When I first learned about shingling, I felt like I found the holy grail method for my kinky coily hair! While my curls are pretty well defined, they tend to clump into large sections making them seem frizzy. Shingling is a method that isolates each curl, allowing that curl to form without attaching itself to the hair next to it. You don't need any tools for shingling your natural texture. All you need is your fingers. I tend to coat my hair in hair after a thorough shampoo and condition. Then I run my fingers down the hair shaft and isolate a single coil. This process can be lengthy if you have long hair or tiny curls like I do. But the results of shingling your curls are well worth it. I've noticed that when I shingle my hair, I get more time out of my hairs' definition than if I do a twist out or use a Denman brush to define my texture.
The key to getting smooth results from shingling your curls is not to touch the section once you have completed shingling it. Stroking your natural hair introduces frizz, and once you've introduced frizz to your hair, there is no turning back. Don't get me wrong; frizz isn't bad. In fact, frizz is what gives naturally textured hair it's magic powers. Unless you're heat styling, there isn't such a thing as a "frizz-free
" natural style. If you're going to wear your natural hair, you will need to start embracing the frizz that comes along with it. However, reducing the amount of frizz on your defined texture is possible if you can remember not to touch your hair as it is drying.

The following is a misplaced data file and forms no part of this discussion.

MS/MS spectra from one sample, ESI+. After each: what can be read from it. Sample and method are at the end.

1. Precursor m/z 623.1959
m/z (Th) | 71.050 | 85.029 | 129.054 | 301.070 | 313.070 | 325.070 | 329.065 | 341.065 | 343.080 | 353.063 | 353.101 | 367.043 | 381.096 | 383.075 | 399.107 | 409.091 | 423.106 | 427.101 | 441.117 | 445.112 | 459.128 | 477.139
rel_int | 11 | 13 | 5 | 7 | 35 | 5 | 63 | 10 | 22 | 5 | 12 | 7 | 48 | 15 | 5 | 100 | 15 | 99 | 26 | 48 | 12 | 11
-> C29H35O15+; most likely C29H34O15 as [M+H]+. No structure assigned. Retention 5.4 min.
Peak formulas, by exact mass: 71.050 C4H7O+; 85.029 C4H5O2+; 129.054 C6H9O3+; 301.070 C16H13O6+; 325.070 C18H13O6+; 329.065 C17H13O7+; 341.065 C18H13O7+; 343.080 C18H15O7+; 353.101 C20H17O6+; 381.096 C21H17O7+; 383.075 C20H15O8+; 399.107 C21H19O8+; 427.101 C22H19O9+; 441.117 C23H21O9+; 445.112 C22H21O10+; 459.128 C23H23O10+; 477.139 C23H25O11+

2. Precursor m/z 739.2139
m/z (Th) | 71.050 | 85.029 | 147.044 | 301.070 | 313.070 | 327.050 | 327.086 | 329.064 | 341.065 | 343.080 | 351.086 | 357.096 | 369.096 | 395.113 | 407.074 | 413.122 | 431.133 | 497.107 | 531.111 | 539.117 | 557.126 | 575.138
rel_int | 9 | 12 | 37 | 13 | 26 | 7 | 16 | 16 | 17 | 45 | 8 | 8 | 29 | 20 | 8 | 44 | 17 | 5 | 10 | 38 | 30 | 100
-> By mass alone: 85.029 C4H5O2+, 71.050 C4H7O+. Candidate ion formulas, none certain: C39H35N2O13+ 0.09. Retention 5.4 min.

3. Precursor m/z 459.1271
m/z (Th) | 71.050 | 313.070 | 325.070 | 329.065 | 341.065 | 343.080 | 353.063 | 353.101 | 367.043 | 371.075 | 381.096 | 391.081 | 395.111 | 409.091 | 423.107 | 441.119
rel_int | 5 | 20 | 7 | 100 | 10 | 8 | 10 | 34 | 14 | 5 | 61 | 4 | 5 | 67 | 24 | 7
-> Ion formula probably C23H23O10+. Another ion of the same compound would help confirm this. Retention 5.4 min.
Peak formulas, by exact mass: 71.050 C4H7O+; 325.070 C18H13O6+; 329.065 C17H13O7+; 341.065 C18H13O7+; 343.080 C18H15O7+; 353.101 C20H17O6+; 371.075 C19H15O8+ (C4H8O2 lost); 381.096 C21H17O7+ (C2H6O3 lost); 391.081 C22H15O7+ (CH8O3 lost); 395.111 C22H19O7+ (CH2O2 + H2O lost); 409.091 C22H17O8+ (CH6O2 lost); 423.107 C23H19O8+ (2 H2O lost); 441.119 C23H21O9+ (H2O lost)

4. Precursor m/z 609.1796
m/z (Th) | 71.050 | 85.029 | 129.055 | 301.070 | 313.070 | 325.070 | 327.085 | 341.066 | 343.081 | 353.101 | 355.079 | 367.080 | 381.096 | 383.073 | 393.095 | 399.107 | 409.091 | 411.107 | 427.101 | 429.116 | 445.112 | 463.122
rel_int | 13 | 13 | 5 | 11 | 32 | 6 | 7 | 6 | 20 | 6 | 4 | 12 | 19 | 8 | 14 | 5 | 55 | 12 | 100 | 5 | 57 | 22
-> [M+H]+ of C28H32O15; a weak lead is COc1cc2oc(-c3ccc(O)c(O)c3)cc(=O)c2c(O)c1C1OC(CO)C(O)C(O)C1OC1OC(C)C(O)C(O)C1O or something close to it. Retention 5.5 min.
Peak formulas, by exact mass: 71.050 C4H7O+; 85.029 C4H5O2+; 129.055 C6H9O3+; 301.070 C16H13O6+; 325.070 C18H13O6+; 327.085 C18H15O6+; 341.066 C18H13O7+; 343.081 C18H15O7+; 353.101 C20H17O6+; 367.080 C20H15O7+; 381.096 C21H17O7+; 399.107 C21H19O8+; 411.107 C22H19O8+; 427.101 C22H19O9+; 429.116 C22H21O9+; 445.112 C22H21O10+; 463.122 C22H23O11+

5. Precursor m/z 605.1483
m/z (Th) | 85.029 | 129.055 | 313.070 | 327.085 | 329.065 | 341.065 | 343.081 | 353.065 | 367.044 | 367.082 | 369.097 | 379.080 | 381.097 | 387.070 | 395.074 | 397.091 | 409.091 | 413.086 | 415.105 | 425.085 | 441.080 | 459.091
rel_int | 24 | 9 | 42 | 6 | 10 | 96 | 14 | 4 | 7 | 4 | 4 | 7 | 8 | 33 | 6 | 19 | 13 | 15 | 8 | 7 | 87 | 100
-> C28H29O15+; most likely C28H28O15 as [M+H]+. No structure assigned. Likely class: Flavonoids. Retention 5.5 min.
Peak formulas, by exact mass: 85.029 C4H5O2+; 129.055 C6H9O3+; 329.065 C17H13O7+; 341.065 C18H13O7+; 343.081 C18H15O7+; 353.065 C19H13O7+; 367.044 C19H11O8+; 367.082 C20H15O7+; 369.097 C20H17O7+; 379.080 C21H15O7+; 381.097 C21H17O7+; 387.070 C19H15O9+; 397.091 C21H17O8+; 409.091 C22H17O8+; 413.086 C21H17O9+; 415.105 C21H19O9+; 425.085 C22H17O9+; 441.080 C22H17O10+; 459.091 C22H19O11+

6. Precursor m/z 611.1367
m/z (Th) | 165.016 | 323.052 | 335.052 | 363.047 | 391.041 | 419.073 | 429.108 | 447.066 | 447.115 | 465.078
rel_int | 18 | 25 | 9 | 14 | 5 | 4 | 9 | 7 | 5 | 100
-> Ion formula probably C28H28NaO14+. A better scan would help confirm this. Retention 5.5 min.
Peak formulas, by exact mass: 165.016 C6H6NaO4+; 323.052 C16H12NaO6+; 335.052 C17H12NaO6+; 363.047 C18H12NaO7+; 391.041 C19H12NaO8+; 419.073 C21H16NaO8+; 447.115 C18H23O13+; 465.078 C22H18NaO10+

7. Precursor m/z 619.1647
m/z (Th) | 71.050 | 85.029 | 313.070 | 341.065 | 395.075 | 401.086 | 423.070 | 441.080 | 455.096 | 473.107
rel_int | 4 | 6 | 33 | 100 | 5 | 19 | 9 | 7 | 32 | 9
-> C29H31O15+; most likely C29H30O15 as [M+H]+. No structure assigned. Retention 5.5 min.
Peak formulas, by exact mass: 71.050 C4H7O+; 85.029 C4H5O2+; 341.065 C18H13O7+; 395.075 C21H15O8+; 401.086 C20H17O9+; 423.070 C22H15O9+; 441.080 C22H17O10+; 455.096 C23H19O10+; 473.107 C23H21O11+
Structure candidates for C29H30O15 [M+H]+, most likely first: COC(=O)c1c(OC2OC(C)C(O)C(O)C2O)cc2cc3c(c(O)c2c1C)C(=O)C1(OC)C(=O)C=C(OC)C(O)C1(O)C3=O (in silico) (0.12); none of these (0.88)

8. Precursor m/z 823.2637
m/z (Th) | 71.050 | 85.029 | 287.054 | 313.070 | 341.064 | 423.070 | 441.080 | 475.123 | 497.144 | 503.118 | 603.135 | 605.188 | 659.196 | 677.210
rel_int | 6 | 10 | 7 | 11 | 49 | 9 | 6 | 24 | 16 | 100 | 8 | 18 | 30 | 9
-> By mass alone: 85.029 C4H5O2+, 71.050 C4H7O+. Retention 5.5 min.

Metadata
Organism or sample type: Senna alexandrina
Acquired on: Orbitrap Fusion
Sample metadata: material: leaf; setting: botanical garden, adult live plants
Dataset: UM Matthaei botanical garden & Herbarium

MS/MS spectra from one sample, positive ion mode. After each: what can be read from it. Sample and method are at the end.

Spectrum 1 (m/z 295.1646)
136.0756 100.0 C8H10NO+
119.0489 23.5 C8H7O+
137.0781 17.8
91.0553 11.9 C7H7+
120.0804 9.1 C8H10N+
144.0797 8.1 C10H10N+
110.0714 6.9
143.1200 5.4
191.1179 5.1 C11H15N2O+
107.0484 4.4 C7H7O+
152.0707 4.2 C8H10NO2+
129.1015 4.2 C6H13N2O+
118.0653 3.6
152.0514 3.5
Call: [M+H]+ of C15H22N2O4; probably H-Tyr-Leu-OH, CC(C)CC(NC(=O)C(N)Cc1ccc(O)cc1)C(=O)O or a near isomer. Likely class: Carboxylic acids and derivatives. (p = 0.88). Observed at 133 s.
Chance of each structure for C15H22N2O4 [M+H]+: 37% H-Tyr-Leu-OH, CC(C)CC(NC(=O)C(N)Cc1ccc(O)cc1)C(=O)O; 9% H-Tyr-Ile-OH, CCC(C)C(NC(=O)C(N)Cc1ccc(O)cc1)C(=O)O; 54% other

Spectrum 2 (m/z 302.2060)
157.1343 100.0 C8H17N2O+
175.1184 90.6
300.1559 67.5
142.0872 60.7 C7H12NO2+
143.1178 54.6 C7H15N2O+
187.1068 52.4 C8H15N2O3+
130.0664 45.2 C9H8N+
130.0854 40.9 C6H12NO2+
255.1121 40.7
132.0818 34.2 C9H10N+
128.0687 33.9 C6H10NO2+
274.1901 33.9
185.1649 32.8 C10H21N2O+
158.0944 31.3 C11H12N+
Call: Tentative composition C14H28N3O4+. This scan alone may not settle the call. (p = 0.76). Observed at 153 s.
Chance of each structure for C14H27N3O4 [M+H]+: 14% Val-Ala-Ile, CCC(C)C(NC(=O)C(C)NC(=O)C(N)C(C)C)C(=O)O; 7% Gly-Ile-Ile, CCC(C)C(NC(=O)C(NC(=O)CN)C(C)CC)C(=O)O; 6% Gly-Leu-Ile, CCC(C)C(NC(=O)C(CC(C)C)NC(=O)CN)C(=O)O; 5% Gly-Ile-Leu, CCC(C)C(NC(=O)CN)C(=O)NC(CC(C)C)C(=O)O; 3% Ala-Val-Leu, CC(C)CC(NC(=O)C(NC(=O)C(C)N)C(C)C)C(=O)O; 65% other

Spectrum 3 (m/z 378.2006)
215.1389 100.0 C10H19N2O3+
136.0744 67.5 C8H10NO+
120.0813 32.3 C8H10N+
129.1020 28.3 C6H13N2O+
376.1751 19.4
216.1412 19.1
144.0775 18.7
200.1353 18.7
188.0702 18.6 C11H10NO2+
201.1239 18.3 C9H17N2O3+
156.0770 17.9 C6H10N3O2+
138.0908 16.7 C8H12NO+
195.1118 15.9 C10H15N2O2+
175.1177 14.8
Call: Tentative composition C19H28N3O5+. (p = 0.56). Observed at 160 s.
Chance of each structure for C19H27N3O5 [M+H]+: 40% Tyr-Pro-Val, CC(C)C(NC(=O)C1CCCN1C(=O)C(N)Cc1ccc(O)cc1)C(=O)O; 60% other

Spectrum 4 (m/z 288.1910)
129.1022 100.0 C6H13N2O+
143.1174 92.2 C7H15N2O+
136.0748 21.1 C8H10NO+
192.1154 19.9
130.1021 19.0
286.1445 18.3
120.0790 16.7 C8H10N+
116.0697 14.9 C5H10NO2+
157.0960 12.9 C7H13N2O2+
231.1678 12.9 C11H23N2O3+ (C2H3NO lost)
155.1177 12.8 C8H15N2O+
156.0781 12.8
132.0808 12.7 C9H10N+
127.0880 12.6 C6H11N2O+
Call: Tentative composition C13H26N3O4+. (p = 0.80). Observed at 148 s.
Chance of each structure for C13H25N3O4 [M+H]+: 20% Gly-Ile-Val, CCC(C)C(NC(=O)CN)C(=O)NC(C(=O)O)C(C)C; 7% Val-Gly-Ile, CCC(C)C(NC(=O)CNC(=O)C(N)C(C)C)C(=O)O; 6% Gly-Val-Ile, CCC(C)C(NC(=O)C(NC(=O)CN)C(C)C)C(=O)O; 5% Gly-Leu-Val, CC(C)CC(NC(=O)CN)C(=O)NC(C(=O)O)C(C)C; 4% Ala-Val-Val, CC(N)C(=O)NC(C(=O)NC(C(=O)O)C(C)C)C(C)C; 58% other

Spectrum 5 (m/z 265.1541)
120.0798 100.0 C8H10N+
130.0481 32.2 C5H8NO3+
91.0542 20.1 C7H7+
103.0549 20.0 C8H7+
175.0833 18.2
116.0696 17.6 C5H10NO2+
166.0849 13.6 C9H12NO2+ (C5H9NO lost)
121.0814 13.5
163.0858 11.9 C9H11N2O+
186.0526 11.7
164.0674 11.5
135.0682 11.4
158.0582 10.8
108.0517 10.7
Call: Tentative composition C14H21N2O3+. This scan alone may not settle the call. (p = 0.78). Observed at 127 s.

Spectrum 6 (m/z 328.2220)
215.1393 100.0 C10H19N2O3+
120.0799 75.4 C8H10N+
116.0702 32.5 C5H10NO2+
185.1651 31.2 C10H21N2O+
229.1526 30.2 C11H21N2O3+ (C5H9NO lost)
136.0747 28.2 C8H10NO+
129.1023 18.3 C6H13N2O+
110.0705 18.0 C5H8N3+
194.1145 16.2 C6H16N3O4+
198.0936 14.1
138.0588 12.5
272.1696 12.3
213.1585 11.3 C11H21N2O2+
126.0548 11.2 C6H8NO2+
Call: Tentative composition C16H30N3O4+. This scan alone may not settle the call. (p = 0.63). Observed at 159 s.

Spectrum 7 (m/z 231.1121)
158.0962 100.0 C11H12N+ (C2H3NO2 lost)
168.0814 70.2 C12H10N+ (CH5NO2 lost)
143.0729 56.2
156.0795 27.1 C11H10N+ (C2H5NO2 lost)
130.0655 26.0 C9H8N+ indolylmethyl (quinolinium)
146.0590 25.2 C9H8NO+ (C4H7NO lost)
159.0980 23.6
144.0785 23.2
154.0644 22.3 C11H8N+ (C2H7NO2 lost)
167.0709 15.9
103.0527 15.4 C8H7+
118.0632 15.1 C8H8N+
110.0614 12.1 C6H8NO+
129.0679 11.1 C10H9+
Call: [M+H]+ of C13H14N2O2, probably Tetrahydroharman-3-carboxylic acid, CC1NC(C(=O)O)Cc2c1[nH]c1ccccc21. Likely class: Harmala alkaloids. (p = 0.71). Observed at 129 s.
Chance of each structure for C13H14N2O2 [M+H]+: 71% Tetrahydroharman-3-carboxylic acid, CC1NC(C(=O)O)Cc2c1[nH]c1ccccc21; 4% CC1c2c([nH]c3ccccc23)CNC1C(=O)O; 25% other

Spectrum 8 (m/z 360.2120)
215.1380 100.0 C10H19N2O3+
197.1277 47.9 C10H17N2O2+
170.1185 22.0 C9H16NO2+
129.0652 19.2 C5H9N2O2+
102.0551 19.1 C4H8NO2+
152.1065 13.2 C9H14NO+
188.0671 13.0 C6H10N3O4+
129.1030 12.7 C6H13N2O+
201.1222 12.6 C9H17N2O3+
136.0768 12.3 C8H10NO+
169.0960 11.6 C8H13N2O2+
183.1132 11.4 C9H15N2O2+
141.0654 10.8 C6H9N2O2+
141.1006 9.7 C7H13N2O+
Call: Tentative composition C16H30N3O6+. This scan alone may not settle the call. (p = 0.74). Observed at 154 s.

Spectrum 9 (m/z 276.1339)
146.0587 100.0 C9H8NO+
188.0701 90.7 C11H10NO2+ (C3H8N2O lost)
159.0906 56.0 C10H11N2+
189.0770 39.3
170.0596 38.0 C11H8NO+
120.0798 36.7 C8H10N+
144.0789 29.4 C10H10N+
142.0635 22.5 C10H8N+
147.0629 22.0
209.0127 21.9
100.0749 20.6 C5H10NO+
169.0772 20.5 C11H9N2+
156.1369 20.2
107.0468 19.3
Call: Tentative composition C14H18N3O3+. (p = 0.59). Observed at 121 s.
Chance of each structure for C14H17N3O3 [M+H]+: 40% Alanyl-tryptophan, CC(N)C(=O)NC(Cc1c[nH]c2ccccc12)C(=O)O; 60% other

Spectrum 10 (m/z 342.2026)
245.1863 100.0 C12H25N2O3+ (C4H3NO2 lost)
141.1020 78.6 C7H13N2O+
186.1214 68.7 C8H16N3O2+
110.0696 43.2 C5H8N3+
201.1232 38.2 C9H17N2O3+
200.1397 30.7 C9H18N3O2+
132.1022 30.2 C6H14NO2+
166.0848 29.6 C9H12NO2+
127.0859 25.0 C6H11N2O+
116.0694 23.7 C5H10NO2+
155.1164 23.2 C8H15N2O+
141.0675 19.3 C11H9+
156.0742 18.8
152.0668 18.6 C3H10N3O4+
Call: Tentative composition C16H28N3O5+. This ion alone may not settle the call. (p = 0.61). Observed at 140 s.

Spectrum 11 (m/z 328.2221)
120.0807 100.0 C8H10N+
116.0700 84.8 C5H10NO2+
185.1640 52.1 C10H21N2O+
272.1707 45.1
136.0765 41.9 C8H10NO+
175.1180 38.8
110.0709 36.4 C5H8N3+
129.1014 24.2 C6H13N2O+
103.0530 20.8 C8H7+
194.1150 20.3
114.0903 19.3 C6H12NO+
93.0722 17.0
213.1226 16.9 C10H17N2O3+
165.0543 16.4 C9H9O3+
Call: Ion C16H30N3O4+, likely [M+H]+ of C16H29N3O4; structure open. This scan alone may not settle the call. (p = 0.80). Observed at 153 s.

Define Your Curls by Smoothing
Like shingling, the only tools you need for the smoothing method
are your hands. Any hair texture can get defined with the smoothing technique. However, looser curls respond best to this method. Here's how to define your curls by smoothing.
After rinsing out your conditioner, part your hair down the middle of your head.
Spread your curling cream or hair lotion between both of your hands.
Start at the root and smooth the hair product between your hands in a downward motion.
Concentrate the product on the ends of your hair.
No Strand Left Behind
You'll notice that your hair will seem flat and lifeless. Your curls will begin to form as they dry, and you'll notice that your natural texture has transformed into soft and bouncy curls. Hydrated hair is the most significant benefit of smoothing your hair. If you suffer from dry hair or hair that has difficulty absorbing moisture, the smoothing method makes sure that your hair absorbs as much of the product as possible.
When in Doubt, Grab Some Tools
Who says tools are only for the guys? Sometimes you need a little extra help in achieving the curl pattern you desire. Sometimes you want to switch it up. When I first went natural, I wore a braid out for almost a year straight. Eventually, I started to get bored with my style and my hair. My hair journey lost its excitement, and I stopped taking care of my hair. Eventually, that lead to a setback and when I visited a professional to seek advice, my stylist encouraged me to try new curl defining methods. Thankfully there are a few tools that can aid in giving us the curls we've always desired. The exciting thing about trying new methods is that despite your curl pattern, each method gives you a slightly different result. If you're ready to venture away from your tried-and-true method, here are a few tools to help you try out a new way to define your natural hair texture.